Thomas Cook surges after tour-operator business offer

Deal would exclude airline business, which Fosun is unable to acquire due to EU rules

Hong Kong-listed Fosun, already Thomas Cook’s biggest shareholder,  has submitted a preliminary approach, the UK company said on Monday

Hong Kong-listed Fosun, already Thomas Cook’s biggest shareholder, has submitted a preliminary approach, the UK company said on Monday


Thomas Cook surged as much 24 per cent after confirming it received an offer for its tour-operator business from Chinese investor Fosun International.

Hong Kong-listed Fosun, already Thomas Cook’s biggest shareholder, owning about 18 per cent, has submitted a preliminary approach and talks are underway, the UK company said in a statement on Monday.

Sky News reported on June 8th that takeover negotiations were being held. Thomas Cook, the world’s oldest travel agency, rose 12 per cent to 18 pence as of this morning in London, after hitting 20 pence earlier.

Fosun’s tourism arm is a division of billionaire Guo Guangchang’s drugs-to-insurance conglomerate, which owns the luxury resort brand Club Med. The Chinese company jumped 4.2 per cent in Hong Kong on Monday, the biggest gain since March, 29th.

Thomas Cook has lately been grappling with dwindling bookings and uncertainty related to the UK’s departure from the EU. Selling at least part of the operation is crucial to the company’s survival because a new £300 million (€338 million) loan announced last month is conditional on making progress with a disposal.

Shares of the London-based firm had plunged 86 per cent in the past year, prior to today. An acquisition of the world’s oldest travel agency would help the Chinese conglomerate gain control of a business that serves 11 million customers and reported £7.4 billion in revenue last year. It would also give Fosun a say in the future of Thomas Cook, whose shares and bonds have tumbled amid concerns over the company’s ability to return to profit and avoid being crushed under a pile of debt.

No certainty

Thomas Cook said there is no certainty of a formal offer from Fosun. The board will consider any proposal alongside “the other strategic options” that the company has. A deal, if completed, could also benefit from booming travel demand out of China. Mainland travellers completed 150 million visits overseas last year, almost 15 per cent more than in 2017, according to the Ministry of Culture and Tourism.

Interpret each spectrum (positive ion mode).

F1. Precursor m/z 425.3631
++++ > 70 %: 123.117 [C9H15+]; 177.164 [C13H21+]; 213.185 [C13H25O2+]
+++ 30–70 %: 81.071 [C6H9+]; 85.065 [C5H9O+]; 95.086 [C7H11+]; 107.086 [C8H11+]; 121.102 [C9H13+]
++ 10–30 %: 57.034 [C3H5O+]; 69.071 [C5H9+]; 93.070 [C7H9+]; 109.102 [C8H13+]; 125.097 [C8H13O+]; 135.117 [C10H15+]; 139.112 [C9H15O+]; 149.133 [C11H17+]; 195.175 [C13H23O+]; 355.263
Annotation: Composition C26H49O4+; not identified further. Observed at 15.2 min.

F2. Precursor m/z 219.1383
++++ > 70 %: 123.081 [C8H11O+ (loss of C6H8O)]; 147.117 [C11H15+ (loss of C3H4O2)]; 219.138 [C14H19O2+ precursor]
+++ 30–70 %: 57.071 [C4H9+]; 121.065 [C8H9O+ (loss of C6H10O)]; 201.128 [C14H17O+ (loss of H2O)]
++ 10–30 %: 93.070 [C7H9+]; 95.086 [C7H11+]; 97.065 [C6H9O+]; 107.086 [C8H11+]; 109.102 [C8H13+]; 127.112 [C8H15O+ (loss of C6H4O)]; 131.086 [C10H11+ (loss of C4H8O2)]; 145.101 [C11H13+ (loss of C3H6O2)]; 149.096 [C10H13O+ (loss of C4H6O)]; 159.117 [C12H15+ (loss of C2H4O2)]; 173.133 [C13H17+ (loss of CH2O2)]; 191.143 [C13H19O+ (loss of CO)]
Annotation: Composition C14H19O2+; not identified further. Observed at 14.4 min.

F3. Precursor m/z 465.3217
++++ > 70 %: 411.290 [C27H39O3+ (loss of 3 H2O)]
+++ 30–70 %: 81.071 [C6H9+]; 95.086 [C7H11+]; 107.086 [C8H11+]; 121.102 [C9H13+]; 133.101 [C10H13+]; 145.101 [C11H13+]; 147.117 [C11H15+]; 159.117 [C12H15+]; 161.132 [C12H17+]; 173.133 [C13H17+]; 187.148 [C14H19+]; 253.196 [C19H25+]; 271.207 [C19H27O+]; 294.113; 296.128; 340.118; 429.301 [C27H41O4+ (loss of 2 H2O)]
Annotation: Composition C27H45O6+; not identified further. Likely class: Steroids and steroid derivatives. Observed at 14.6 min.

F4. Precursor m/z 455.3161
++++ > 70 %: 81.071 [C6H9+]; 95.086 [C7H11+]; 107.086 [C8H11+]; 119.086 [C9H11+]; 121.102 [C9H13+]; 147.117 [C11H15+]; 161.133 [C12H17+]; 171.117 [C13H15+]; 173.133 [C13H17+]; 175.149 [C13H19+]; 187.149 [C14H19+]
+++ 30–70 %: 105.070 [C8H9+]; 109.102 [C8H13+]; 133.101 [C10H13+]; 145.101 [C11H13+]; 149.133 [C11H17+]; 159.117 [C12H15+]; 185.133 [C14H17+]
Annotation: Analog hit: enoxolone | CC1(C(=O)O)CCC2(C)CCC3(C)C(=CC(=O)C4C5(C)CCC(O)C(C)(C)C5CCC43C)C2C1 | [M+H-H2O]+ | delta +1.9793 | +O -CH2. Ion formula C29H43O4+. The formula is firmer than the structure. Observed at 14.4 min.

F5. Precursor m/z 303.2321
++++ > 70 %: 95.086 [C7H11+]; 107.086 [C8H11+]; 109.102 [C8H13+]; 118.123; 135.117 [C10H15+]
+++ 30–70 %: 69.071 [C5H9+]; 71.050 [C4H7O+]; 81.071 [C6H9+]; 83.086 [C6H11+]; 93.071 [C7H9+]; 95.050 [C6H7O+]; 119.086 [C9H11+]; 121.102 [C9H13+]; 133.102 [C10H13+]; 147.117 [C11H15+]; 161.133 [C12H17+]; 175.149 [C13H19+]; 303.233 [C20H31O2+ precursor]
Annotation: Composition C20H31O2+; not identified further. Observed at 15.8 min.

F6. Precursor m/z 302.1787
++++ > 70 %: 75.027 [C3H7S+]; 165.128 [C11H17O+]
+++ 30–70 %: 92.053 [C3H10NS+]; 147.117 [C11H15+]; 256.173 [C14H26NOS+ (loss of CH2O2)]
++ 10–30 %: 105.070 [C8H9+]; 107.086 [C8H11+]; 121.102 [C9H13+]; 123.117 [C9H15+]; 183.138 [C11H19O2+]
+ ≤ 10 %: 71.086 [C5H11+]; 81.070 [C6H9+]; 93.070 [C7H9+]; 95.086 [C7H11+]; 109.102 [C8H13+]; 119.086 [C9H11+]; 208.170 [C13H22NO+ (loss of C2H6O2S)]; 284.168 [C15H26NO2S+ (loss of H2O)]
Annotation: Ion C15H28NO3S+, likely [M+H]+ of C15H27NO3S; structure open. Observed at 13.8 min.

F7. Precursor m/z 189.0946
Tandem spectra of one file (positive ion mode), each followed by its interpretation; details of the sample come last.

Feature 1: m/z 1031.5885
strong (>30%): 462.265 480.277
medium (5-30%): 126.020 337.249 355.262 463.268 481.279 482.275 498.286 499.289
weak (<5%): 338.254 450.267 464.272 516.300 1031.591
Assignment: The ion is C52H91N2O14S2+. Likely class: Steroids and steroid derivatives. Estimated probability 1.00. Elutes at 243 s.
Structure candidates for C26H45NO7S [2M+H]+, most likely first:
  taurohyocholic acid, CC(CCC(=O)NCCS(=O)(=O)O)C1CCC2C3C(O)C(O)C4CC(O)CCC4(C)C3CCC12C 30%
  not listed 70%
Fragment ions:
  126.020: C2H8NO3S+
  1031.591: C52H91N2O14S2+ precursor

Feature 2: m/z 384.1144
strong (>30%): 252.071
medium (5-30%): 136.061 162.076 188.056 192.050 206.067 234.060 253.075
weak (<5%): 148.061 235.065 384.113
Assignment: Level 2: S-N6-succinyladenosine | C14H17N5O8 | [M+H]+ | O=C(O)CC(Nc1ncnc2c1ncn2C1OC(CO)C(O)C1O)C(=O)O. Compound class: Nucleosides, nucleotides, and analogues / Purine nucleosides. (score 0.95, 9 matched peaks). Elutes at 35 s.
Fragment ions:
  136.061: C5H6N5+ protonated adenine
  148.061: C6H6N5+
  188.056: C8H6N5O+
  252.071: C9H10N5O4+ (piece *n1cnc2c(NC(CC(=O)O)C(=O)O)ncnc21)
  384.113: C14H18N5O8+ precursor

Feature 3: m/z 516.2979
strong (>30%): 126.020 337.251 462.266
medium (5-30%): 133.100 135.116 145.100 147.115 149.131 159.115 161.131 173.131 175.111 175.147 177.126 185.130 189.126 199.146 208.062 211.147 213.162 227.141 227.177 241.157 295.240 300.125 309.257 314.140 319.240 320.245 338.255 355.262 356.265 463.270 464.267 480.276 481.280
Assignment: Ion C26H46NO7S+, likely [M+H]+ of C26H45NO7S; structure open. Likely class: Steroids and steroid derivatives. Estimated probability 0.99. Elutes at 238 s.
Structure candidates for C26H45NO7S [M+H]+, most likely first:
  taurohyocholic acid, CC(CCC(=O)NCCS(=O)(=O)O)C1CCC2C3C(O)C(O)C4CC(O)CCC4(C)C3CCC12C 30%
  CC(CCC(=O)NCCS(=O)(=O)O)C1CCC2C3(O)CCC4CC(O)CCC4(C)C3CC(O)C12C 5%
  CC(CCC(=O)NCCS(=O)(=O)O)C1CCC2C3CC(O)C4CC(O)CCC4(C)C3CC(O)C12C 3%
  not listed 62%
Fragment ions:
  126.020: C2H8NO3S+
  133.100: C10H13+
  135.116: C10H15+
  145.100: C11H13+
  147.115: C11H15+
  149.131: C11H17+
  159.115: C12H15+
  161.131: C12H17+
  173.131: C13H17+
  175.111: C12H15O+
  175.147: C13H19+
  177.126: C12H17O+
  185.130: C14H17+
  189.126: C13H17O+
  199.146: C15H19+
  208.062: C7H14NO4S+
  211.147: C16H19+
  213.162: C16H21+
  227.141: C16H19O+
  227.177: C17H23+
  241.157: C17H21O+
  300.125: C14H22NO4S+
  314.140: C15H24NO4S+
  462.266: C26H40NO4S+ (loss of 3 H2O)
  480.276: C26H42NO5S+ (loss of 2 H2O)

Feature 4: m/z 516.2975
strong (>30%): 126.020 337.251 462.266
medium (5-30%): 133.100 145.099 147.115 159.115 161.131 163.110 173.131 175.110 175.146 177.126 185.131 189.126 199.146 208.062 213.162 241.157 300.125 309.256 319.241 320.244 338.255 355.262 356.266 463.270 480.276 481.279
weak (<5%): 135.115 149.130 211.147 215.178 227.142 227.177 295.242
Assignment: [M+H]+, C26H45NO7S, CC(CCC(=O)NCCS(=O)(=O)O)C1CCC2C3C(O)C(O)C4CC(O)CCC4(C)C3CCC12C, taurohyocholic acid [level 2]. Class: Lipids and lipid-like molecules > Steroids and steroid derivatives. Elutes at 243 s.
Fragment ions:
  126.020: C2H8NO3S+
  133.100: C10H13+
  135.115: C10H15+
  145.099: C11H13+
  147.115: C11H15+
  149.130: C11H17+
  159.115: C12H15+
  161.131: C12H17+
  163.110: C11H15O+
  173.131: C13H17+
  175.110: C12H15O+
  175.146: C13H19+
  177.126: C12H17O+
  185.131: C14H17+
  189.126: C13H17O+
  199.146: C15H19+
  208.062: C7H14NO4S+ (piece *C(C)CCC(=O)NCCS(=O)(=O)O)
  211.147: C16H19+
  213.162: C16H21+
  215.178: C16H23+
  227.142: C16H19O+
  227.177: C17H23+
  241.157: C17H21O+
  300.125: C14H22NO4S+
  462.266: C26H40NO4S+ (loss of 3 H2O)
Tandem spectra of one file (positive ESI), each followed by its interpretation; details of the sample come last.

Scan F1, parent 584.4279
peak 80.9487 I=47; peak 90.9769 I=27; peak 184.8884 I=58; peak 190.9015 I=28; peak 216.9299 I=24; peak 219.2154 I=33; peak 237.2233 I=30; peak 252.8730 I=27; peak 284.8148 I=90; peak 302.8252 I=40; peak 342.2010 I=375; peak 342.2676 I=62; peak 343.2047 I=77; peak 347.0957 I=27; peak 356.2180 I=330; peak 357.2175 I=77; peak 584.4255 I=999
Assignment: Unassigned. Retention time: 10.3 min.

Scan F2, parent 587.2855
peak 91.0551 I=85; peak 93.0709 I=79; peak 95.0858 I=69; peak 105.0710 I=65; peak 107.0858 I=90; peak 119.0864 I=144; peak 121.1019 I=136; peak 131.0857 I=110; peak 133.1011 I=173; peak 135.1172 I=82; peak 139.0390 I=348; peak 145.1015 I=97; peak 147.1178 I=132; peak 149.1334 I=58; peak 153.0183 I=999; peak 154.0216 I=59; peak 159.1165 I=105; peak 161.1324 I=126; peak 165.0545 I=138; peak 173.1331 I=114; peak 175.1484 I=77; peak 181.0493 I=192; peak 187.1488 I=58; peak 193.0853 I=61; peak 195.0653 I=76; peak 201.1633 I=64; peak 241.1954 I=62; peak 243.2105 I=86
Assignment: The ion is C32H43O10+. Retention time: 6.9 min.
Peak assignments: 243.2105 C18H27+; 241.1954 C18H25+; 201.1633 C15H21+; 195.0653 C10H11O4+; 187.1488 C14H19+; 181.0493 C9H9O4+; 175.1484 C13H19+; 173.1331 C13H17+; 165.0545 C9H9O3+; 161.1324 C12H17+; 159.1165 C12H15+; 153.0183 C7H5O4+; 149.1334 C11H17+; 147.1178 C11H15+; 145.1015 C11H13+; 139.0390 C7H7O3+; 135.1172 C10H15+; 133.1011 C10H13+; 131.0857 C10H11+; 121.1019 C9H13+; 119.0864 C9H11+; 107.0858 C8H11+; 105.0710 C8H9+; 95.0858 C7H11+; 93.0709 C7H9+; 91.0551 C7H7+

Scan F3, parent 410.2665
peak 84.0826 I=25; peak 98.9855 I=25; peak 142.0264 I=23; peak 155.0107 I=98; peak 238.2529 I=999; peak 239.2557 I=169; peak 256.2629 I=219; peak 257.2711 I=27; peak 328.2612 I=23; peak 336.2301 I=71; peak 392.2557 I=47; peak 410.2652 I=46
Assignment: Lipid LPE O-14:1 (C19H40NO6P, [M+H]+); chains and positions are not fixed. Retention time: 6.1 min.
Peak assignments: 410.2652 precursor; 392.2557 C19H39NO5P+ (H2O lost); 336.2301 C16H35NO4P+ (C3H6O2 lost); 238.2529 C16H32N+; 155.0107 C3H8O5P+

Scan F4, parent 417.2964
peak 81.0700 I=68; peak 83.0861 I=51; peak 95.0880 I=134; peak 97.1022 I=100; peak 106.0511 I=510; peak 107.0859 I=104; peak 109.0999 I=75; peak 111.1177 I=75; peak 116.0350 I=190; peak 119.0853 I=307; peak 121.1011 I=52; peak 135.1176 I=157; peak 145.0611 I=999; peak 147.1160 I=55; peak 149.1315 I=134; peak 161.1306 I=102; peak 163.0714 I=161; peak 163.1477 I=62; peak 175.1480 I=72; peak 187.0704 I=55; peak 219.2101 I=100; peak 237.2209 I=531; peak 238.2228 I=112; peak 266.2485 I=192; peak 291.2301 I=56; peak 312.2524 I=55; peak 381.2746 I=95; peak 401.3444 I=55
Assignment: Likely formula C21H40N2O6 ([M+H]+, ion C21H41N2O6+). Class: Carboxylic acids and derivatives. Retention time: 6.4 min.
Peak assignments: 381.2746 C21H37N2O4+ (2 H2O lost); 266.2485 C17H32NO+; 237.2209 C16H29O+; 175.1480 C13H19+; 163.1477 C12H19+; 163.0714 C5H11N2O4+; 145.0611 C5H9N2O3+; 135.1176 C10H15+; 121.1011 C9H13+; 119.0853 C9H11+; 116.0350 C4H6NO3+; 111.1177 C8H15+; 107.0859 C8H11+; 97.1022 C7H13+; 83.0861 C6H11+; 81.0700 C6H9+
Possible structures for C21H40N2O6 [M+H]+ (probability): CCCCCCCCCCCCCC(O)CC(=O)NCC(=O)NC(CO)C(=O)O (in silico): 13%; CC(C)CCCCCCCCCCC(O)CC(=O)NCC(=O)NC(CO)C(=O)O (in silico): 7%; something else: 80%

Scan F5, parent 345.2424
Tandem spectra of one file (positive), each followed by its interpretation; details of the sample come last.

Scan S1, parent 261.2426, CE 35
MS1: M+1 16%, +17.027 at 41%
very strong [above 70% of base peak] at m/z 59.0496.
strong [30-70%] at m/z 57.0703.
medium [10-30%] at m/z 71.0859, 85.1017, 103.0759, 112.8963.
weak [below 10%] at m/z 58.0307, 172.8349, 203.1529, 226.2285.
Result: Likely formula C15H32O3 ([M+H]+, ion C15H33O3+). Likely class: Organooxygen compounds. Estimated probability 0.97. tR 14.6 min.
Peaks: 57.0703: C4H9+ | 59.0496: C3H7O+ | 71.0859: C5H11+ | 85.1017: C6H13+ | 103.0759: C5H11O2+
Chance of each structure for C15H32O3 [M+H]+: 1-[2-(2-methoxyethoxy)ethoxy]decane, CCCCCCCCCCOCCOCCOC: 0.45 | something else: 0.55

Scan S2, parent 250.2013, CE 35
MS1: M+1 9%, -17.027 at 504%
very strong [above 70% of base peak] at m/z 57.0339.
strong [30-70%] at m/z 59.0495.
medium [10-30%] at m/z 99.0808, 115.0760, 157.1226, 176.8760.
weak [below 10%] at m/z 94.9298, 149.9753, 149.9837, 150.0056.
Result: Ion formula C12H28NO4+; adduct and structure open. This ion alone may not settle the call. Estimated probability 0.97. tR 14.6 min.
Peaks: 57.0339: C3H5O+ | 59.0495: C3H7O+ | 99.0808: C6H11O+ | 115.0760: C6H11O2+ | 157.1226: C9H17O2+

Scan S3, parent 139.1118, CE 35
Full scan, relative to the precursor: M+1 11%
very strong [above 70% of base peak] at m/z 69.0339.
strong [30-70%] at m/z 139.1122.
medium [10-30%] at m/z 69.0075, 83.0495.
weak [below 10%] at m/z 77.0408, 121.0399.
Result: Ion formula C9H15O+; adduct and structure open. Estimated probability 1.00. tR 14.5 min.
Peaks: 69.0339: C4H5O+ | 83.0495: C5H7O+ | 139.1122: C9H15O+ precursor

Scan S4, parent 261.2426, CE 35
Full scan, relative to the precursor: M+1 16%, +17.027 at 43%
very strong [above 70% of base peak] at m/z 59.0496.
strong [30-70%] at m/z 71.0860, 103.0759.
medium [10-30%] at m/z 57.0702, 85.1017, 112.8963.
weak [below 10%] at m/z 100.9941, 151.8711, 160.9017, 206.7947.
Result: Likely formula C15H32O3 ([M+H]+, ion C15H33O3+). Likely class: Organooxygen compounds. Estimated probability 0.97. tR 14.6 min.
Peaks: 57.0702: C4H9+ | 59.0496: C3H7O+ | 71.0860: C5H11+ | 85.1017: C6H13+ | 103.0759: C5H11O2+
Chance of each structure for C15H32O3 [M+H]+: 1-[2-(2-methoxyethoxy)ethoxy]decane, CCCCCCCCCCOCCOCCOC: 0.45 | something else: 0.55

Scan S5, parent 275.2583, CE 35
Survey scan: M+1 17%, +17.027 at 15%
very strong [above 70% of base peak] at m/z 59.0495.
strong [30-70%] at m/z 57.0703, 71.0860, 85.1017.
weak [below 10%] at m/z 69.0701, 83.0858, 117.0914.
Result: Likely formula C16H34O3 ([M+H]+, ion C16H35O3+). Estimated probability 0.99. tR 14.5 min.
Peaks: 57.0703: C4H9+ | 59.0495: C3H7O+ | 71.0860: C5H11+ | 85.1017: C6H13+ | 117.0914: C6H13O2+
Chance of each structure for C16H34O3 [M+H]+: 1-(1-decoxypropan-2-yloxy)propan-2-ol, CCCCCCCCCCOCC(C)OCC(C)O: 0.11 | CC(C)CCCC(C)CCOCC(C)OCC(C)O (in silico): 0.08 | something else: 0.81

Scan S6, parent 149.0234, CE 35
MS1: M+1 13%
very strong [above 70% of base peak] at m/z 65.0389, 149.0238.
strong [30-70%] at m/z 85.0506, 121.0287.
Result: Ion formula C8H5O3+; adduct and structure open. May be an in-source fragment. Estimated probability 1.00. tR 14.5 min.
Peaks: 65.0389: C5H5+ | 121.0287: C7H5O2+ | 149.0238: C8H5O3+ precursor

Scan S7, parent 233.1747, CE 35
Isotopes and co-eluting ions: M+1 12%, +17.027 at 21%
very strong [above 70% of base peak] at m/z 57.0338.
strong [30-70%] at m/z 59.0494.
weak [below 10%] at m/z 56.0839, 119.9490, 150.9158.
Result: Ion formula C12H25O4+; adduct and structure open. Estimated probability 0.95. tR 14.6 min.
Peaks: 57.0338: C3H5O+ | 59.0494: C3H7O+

In 2016, Thomas Cook and Fosun set up a travel agency partnership to cater to the wealthiest 20 per cent of tourists from the mainland. Club Med Fosun Tourism chairman and CEO Qian Jiannong said in a May 28th interview that acquisitions as well as organic growth would be part of the company’s business model. Fosun is well placed to take advantage of the European and Asian markets, he said.

“We do believe we have synergies with this company because the European market is still the largest in the leisure holiday business,” he said of Thomas Cook last month.

“If you combine the market of these two continents together, it will make a very, very interesting business.”

Airline business

Any deal would exclude Thomas Cook’s airline business, which Fosun would be unable to acquire due to European Union rules, Sky said. Other companies may also be weighing bids for parts of Thomas Cook. The tour operator last month received an offer for its Scandinavian arm from private equity company Triton Partners. It said it was evaluating the offer, though no decision had been made. There has also been an approach for its airline unit from Portuguese airline Hi Fly, the Mail on Sunday has reported. – Bloomberg